Budget 2016: Allocation math for agriculture sector doesn’t add up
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New Delhi: In a bid to revive growth in agriculture and improve farm incomes, at a time when rural India is weathering a protracted period of distress, the Union Budget presented on Monday placed a renewed focus on the farm sector by increasing funds for crop insurance and irrigation schemes.
Farmers and rural India will get the government’s immediate attention, and the priority is to provide additional resources, said finance minister Arun Jaitley, adding that the government will aim to double farm incomes in the next five years.
The overall budget for the agriculture sector was raised by from Rs.22,958 crore in 2015-16 (revised estimate) to Rs.44,485 crore in 2016-17 (budget estimate)—a jump of nearly 94%.
In reality, the allocations are not that generous. An analysis of the budget for the ministry of agriculture shows that the increase is due to a rise of over Rs.20,000 crore for the Department of Agriculture and Cooperation (DAC).
The increase in funding for the Department of Research and Education (DARE) and Department of Animal Husbandry, Dairying and Fisheries (DAHDF) was a modest Rs.1,350 crore.
The rise in DAC’s increased budgetary allocation—from Rs.15,810 crore in 2015-16 (revised
estimate) to Rs.35,984 crore in 2016-17—is largely due to an additional head of interest subvention, or interest subsidy to farmers, on short-term credit.
The budget shows an estimated Rs.15,000 crore for interest subvention that has been added this year in DAC’s budget, raising the overall spending.
Earlier, like last year, the revised estimate of Rs.13,000 crore of interest subvention was part of the finance ministry’s budget.
The real hike in this year’s budget for the farm sector, therefore, is a decent Rs.6,257 crore, or an increase of 27%, compared to the inflated 94%, as the budget shows.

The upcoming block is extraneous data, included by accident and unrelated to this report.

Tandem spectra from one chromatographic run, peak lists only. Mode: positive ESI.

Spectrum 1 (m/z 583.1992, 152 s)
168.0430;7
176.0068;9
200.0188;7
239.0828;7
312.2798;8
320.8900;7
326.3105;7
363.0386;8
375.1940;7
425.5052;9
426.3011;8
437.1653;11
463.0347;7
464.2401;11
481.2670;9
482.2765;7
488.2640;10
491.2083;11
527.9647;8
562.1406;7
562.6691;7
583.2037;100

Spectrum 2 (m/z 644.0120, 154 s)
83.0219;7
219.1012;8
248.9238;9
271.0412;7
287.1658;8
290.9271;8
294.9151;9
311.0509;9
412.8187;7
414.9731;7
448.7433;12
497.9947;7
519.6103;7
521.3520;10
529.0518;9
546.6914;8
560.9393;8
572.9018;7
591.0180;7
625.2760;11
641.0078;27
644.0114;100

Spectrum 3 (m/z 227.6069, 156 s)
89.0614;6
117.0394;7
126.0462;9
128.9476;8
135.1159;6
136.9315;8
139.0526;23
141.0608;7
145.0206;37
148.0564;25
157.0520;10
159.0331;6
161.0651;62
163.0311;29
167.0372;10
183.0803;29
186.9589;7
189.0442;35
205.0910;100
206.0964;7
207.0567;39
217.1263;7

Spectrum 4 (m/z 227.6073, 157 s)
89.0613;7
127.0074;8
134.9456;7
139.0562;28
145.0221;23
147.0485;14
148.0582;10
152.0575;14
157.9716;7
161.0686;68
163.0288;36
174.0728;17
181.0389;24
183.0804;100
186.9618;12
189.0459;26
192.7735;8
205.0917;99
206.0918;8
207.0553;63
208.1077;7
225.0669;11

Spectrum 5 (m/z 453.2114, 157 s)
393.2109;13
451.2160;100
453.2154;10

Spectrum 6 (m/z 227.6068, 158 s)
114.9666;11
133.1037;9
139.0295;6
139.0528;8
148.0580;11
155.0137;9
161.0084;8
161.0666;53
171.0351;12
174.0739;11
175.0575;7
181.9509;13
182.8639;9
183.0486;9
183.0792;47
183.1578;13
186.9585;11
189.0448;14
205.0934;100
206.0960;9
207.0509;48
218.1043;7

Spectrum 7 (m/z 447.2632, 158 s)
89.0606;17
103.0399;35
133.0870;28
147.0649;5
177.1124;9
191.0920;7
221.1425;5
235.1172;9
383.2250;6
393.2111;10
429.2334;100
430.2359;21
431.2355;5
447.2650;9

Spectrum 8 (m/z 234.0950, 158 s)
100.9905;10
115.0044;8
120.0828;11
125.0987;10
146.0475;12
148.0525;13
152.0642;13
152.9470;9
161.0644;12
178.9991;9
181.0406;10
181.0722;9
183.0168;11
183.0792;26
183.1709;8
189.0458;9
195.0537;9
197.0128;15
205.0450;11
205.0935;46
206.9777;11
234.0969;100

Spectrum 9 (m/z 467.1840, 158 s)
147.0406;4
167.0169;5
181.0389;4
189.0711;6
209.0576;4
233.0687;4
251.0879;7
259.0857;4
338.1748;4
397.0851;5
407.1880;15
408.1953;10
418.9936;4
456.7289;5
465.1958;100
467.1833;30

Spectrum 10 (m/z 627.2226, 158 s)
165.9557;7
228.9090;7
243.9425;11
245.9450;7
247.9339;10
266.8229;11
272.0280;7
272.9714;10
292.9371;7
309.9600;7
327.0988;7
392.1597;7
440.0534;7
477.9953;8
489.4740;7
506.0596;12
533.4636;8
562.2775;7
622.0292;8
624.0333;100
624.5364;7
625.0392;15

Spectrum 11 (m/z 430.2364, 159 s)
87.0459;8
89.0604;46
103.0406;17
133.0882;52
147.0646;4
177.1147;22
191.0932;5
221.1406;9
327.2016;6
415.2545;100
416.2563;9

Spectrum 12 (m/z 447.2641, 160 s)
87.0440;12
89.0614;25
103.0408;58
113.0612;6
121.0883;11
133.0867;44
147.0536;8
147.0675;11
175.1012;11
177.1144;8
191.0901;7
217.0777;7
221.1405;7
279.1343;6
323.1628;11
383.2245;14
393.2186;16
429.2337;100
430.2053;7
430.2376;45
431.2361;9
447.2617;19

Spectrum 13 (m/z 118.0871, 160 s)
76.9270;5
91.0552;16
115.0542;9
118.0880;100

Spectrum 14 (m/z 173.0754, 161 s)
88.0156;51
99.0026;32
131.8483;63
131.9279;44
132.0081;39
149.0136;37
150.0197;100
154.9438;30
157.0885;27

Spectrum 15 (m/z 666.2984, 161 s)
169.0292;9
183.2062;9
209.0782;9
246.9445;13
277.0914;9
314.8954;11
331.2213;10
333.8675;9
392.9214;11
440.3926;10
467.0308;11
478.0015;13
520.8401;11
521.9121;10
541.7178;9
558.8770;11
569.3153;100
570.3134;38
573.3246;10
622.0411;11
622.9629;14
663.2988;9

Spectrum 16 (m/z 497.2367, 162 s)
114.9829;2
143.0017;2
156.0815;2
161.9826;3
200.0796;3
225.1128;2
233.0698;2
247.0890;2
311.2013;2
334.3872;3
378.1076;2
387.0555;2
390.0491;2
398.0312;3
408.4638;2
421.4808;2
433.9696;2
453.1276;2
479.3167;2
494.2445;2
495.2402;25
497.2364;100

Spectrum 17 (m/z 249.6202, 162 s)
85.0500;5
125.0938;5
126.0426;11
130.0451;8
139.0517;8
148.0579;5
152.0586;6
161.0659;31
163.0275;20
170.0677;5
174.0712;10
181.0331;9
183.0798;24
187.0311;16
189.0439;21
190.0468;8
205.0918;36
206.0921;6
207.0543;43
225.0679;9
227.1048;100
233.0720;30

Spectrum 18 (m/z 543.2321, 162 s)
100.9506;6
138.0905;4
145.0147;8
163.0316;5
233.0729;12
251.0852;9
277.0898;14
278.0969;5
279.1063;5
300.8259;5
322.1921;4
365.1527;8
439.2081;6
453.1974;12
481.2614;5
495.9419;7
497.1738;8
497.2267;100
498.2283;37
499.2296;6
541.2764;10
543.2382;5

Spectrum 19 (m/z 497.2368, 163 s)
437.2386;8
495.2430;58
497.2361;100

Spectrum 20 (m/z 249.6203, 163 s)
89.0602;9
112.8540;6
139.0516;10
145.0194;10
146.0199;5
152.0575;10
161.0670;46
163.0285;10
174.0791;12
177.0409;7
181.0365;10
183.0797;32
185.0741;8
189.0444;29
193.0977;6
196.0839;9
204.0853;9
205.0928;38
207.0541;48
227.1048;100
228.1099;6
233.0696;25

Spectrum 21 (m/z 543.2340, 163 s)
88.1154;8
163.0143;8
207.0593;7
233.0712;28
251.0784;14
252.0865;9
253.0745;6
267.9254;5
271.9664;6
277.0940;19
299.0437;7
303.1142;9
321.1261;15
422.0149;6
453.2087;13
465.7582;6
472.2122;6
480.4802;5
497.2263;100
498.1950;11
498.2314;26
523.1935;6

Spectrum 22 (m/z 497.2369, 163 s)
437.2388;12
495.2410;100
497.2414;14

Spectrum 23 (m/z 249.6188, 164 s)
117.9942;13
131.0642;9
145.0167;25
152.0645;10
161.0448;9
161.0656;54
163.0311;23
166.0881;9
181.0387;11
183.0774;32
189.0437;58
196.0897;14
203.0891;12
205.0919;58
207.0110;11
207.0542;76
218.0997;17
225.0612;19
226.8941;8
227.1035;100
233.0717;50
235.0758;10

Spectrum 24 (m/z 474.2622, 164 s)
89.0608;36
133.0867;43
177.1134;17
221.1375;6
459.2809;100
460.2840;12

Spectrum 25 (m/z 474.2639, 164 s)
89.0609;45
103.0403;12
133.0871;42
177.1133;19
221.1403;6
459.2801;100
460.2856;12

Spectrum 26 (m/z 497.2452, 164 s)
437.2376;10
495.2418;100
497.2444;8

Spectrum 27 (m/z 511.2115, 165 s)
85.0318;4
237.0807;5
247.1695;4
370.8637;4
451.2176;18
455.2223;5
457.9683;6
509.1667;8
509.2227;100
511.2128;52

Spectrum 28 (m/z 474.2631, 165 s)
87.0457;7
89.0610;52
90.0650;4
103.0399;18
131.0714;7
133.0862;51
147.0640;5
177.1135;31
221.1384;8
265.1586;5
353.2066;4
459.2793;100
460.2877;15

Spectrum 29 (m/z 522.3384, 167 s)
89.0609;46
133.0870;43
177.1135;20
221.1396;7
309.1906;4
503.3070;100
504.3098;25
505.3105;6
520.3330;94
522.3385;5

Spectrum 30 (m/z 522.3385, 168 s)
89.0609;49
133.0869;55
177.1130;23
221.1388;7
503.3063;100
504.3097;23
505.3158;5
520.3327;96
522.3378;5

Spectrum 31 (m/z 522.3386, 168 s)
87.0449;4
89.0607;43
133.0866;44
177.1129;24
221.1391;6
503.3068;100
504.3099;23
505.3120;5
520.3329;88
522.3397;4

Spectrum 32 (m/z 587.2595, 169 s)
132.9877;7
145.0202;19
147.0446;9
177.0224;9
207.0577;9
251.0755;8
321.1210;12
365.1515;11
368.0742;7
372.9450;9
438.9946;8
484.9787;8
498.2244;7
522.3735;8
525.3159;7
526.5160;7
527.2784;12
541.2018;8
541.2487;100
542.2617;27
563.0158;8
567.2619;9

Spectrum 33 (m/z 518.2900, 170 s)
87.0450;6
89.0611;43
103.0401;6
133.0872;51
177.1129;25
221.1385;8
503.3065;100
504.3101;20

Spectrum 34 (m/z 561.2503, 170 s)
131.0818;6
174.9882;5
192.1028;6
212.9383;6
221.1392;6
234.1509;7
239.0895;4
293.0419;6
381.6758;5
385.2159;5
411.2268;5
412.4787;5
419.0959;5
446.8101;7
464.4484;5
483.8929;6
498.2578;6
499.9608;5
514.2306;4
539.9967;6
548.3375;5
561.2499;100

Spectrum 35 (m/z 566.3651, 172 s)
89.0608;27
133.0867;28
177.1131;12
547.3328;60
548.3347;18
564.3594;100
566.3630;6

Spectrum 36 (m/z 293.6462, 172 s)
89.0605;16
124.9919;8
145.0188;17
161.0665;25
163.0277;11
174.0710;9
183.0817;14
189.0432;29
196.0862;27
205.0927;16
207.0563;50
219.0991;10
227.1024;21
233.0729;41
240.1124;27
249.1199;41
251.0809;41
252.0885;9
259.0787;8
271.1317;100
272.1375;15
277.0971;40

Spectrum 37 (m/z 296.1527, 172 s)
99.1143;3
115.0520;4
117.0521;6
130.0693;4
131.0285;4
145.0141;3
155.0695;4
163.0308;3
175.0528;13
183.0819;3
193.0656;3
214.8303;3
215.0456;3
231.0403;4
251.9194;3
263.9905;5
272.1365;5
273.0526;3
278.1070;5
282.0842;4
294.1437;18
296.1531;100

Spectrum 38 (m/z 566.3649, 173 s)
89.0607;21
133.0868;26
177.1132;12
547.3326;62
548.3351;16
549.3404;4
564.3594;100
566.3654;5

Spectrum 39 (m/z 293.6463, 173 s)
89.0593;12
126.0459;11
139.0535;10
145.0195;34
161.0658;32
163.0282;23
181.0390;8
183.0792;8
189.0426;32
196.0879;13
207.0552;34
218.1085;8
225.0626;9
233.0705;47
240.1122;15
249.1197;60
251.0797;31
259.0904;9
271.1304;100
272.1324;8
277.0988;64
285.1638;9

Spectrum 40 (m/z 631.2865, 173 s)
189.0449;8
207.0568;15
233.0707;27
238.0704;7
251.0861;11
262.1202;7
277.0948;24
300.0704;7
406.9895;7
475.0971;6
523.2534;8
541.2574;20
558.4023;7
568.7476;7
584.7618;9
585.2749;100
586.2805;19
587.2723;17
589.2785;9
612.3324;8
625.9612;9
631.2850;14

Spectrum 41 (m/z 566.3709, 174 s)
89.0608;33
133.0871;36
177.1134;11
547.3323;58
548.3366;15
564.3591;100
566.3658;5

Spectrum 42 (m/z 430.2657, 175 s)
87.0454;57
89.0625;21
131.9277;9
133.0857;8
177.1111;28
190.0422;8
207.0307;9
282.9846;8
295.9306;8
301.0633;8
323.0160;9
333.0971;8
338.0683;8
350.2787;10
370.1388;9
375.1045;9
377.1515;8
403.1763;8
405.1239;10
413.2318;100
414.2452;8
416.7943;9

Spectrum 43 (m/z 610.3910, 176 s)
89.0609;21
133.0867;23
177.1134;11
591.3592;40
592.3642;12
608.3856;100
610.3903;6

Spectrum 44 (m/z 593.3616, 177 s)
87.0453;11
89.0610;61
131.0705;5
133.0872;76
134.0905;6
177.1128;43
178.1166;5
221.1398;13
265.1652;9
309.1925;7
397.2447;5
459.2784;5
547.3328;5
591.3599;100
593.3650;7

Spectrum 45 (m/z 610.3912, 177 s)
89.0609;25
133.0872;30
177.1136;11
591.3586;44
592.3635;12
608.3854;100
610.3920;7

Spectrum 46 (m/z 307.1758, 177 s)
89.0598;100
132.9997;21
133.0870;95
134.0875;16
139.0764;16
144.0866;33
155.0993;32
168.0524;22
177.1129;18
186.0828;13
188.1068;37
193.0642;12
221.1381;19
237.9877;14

“Interest subvention was never part of the agriculture ministry’s budget, and the inclusion of Rs.15,000 crore is the reason for the unusual spike in this year’s numbers,” said Himanshu, an associate professor of economics at Jawaharlal Nehru University, Delhi, and a Mint columnist.
“The real increase is in crop insurance and irrigation schemes, which will be implemented by other ministries (water resources),” he added.
Still, there is renewed focus on several schemes in this year’s budget. For instance, funding for the recently launched crop insurance scheme Pradhan Mantri Fasal Bima Yojana (PMFBY) has been more than doubled from Rs.2,589 crore in 2015-16 (budget estimate) to Rs.5,500 crore for 2016-17.
The other focus area is irrigation. Finance minister Arun Jaitley, in his budget speech, said that 2.85 million hectares will be brought under irrigation through the flagship Pradhan Mantri Krishi Sinchayi Yojana (PMKSY) scheme in 2016-17. Further, 89 projects under the Accelerated Irrigation Benefits Programme (AIBP) that are languishing will be fast-tracked.
This will help irrigate nearly 8 million hectares, Jaitley said, adding the centre will spend Rs.17,000 crore on these projects next year, and Rs.86,500 crore in the next five years.
The government has made irrigation a priority after two consecutive monsoon failures in a country where over half of the farm lands are rain-fed.
The budget created a dedicated long-term irrigation fund under Nabard (National Bank for Agriculture and Rural Development), with an initial corpus of Rs.20,000 crore.
The budget also gave rural credit a boost, from a target of Rs.8.5 trillion in 2015-16 to Rs.9 trillion next year, and allocated Rs.412 crore and Rs.500 crore, respectively, towards organic farming and increasing production of pulses.
To help farmers get remunerative prices, the budget said an online national agriculture marketplace would be launched in April connecting 585 regulated wholesale markets across the country. Jaitley added that 12 states have already amended their farm produce marketing laws and more states are expected to join the e-platform.
The centre will also strengthen procurement at support prices across the country, Jaitley said, adding that an online procurement system will be introduced by the Food Corporation of India.
The budget introduced a farmer’s welfare cess of 0.5 percentage points on all taxable services.
The emphasis on irrigation and crop insurance comes on the back of consecutive monsoon failures, and after the centre faced flak for ignoring the distress in rural India.
While repeated crop failures led to a spate of suicides across the country, farm incomes were also hit by low prices of key crops like rice, wheat and cotton, and lower exports due to a global slump in commodity prices.
Reviving the farm sector is a major challenge for the government. Agricultural output contracted 0.2% in 2014-15, from a 4.2% growth in 2013-14.
For 2015-16, the growth rate is estimated to be a dismal 1.1%, and is likely to be revised down if the winter crop yield take a hit.